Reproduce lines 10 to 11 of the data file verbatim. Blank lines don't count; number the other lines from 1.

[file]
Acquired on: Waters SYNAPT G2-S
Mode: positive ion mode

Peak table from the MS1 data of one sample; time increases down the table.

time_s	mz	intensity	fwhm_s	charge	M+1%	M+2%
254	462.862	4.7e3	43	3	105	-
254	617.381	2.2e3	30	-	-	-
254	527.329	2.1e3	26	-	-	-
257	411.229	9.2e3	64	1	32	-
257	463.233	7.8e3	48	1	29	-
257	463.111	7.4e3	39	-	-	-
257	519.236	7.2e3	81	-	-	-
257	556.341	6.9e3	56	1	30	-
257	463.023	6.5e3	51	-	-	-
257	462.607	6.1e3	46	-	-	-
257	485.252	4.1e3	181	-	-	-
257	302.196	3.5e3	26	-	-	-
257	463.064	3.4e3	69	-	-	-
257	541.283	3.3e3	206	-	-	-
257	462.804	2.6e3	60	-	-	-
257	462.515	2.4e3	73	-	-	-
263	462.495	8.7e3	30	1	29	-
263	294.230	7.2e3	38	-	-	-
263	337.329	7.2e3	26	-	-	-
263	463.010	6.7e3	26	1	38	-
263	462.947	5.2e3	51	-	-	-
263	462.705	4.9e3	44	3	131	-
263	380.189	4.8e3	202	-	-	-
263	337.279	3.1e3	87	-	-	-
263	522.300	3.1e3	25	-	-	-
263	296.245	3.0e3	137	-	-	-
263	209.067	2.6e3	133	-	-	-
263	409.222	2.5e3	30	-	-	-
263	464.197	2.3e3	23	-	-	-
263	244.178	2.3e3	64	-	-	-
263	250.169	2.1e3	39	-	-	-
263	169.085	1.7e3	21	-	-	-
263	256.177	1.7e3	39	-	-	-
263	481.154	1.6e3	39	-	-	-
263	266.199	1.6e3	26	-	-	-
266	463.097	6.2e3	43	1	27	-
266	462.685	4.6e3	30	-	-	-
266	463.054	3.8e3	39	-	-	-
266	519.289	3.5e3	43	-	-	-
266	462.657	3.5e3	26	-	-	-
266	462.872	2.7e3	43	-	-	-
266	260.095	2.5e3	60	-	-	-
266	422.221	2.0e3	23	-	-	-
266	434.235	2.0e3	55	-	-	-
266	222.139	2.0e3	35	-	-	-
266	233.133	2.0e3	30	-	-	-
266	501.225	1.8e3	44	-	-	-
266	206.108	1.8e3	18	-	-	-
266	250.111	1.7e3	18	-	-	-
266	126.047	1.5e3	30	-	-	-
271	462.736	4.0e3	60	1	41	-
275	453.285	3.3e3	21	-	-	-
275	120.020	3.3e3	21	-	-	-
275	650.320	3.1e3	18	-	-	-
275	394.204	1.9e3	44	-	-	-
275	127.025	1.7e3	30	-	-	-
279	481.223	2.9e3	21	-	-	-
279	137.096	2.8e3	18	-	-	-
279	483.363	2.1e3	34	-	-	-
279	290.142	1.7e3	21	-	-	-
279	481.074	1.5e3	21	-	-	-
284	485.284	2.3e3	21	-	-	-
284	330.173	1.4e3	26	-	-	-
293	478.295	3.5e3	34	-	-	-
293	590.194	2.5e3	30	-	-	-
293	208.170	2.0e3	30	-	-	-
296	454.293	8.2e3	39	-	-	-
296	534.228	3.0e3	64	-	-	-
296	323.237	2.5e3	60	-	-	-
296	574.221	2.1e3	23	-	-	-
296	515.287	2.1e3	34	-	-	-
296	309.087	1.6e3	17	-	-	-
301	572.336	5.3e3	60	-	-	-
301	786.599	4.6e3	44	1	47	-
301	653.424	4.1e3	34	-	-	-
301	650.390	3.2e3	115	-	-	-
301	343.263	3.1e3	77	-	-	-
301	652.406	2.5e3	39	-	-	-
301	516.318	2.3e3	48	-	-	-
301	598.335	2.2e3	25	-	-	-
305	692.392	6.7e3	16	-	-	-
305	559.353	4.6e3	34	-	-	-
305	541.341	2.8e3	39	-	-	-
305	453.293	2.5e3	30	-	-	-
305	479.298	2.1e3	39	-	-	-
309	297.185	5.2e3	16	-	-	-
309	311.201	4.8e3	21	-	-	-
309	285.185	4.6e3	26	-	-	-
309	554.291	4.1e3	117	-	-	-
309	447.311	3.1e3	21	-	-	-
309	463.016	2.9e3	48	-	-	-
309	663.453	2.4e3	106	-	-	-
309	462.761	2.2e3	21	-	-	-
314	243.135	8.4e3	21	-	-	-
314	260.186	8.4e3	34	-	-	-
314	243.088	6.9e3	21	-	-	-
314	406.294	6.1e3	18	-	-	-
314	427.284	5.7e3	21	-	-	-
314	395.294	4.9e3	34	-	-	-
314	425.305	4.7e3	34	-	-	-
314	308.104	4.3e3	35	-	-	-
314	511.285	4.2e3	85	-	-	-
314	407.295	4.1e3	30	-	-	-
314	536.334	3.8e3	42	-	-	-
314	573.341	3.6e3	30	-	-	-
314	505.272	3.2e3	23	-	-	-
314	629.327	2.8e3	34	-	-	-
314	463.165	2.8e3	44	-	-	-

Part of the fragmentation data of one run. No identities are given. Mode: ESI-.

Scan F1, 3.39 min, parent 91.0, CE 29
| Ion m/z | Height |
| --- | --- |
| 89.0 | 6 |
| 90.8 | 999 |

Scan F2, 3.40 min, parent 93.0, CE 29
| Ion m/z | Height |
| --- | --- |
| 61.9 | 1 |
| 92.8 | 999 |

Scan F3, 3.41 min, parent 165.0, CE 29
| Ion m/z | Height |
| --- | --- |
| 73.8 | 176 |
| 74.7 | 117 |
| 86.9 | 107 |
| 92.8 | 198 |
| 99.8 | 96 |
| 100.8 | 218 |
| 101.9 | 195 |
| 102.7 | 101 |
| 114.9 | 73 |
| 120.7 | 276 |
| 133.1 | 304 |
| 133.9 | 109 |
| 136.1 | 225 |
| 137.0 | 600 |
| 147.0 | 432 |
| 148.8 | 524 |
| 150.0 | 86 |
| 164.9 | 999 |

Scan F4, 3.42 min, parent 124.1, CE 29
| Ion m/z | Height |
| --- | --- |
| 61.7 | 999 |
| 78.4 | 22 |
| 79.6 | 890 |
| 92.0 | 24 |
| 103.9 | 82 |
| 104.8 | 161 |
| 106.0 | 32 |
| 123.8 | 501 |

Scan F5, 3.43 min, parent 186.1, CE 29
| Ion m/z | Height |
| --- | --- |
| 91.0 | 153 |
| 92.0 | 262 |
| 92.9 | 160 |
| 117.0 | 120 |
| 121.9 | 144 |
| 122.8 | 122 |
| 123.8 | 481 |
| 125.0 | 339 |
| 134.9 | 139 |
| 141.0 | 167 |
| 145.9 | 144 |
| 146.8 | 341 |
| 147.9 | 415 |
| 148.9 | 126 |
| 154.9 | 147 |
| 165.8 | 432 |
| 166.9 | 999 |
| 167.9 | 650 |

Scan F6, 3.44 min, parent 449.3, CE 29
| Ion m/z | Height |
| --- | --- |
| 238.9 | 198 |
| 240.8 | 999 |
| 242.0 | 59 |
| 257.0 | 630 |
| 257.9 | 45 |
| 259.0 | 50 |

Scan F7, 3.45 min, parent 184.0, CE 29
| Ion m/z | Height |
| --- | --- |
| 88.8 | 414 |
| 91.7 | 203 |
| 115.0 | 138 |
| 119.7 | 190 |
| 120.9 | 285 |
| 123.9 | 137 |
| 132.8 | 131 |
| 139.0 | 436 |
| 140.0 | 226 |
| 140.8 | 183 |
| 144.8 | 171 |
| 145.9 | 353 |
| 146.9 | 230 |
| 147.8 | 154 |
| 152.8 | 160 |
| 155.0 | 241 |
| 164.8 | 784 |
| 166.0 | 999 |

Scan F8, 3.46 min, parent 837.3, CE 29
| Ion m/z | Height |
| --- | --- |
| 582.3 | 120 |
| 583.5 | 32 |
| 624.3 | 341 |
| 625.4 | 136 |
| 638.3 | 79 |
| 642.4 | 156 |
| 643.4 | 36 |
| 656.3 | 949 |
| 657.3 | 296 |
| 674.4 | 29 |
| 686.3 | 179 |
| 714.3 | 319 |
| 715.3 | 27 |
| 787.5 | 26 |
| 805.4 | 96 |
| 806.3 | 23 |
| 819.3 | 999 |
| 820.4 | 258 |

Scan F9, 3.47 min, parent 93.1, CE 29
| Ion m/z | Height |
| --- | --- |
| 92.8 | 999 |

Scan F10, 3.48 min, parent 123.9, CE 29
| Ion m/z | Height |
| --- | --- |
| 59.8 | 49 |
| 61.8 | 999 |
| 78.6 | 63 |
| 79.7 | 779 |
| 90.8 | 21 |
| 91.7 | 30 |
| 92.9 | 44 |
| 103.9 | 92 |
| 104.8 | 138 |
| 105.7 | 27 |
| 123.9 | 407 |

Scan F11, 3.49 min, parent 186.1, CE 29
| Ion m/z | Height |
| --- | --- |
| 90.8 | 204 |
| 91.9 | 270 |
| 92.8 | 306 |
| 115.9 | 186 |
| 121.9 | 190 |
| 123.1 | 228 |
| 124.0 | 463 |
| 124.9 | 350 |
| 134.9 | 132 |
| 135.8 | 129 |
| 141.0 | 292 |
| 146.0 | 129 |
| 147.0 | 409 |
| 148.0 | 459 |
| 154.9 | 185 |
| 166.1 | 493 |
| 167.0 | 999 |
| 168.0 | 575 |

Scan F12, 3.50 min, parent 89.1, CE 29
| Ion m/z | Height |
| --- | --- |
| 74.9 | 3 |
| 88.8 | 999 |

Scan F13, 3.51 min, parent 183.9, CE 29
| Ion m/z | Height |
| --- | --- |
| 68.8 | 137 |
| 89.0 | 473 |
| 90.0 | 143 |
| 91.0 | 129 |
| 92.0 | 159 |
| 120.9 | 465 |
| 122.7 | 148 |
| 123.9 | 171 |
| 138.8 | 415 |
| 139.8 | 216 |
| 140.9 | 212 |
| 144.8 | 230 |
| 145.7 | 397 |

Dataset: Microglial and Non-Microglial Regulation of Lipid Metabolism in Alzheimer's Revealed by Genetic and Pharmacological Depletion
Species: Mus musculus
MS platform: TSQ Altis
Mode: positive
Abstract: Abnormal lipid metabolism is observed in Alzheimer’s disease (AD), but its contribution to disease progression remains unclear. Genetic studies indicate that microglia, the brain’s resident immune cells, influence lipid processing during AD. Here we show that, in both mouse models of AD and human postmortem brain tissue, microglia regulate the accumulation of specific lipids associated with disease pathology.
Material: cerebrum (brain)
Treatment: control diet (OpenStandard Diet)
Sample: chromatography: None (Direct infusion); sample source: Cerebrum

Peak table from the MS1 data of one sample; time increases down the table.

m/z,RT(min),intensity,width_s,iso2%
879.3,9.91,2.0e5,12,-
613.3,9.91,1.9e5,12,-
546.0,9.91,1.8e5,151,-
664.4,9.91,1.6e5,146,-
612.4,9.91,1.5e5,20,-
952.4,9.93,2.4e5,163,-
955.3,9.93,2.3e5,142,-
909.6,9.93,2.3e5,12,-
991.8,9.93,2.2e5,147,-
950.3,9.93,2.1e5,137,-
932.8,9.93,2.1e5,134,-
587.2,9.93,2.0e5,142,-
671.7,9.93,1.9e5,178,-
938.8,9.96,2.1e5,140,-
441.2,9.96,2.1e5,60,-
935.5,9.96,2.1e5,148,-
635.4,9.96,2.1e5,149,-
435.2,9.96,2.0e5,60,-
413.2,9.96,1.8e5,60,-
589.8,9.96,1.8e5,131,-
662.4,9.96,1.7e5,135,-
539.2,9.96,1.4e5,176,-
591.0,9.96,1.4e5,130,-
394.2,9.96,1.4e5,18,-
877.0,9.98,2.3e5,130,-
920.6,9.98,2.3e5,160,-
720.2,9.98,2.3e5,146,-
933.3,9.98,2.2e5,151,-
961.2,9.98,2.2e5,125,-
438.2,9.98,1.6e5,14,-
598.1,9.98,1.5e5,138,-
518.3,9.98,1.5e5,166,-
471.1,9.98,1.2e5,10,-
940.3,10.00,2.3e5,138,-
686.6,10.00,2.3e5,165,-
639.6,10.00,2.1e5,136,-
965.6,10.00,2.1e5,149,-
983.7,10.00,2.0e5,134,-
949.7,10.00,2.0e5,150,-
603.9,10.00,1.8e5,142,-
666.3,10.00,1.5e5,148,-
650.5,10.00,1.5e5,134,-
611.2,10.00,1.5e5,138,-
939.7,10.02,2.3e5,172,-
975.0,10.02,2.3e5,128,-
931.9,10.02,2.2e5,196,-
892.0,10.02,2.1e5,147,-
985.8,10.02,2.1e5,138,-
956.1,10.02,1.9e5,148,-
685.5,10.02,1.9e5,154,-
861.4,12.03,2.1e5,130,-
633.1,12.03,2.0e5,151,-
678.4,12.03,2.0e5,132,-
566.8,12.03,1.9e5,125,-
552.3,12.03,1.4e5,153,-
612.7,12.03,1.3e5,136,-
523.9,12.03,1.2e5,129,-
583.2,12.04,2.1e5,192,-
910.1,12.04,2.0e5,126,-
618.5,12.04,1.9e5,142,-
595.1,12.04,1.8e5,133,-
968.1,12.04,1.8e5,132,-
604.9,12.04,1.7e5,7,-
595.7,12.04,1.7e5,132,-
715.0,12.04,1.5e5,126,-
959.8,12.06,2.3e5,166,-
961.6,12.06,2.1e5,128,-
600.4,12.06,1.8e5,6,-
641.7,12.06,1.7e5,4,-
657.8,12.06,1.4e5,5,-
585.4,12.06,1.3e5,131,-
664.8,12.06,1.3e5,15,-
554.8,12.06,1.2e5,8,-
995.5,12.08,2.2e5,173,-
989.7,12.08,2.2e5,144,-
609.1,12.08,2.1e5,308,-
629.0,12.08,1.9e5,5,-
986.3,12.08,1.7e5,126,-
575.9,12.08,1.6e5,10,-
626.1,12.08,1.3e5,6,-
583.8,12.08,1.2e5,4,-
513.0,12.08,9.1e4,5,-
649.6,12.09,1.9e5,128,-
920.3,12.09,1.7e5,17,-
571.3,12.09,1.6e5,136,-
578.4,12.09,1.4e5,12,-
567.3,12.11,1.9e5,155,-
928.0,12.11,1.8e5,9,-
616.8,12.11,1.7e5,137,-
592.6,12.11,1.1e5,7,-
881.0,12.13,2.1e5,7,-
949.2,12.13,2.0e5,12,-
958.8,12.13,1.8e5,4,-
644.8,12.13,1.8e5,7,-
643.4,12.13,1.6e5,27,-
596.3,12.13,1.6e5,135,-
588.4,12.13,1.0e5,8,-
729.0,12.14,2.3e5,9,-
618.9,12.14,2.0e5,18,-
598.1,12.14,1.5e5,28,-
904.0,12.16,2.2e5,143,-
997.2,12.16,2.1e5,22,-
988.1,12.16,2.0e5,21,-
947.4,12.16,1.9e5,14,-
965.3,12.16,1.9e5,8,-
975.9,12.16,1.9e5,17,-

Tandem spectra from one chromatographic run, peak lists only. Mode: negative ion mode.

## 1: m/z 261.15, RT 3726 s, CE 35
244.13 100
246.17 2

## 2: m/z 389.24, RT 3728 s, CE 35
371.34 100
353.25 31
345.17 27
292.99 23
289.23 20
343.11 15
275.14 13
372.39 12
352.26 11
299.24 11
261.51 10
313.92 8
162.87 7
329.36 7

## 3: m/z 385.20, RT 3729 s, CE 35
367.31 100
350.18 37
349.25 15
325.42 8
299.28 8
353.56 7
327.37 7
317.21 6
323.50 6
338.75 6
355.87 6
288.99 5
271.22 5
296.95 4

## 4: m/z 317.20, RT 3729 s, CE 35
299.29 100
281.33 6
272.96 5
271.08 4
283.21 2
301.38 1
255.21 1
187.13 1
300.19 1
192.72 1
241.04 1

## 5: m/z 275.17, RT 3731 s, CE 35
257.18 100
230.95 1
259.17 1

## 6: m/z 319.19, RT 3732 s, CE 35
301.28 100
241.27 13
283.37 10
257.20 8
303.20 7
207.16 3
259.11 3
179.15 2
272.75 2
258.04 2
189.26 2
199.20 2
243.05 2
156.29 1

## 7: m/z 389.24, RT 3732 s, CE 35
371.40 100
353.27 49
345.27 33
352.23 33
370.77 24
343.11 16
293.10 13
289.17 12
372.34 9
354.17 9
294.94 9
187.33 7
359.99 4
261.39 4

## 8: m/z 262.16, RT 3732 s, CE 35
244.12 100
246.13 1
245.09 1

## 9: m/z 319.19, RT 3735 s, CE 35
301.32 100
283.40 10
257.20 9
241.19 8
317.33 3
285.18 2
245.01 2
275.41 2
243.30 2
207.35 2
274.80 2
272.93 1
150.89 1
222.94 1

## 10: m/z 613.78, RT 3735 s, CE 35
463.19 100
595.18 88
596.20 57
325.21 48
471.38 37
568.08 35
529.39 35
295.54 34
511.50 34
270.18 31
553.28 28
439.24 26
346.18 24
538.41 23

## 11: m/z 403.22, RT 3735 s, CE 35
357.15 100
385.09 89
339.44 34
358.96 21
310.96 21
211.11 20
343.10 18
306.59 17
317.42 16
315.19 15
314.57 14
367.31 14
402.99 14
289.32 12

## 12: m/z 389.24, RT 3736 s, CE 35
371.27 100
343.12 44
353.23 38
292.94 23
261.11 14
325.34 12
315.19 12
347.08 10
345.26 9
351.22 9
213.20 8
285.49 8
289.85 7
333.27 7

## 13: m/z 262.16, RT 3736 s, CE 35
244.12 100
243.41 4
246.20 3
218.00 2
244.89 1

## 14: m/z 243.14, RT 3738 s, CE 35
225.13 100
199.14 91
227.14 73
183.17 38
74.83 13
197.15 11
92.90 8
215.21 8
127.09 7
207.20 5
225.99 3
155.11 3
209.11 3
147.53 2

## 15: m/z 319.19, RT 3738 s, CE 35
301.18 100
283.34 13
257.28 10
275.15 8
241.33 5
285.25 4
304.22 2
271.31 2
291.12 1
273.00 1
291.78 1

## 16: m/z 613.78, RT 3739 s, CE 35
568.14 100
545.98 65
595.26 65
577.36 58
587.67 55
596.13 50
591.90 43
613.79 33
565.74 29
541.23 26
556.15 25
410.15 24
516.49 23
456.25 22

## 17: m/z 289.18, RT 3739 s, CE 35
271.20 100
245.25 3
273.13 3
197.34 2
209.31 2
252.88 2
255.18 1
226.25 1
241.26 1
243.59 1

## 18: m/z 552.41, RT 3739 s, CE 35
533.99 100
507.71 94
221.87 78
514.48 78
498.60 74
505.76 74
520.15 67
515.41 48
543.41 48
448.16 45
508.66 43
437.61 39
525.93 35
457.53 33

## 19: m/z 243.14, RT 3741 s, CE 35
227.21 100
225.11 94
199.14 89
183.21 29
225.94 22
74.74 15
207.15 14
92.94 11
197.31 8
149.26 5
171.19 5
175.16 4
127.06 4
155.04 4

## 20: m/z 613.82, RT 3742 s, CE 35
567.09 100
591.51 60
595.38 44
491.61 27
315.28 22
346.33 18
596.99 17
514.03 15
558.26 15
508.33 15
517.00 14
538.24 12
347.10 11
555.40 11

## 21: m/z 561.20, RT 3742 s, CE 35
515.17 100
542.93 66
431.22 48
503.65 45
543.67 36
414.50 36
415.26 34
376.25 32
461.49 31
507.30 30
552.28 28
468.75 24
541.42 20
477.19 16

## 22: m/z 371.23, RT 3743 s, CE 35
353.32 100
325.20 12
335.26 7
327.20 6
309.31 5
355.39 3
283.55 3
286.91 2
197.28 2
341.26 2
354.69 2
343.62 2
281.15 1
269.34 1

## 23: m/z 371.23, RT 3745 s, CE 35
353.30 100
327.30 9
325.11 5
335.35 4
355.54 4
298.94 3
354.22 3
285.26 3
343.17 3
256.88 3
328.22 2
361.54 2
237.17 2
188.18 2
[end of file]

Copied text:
257	463.111	7.4e3	39	-	-	-
257	519.236	7.2e3	81	-	-	-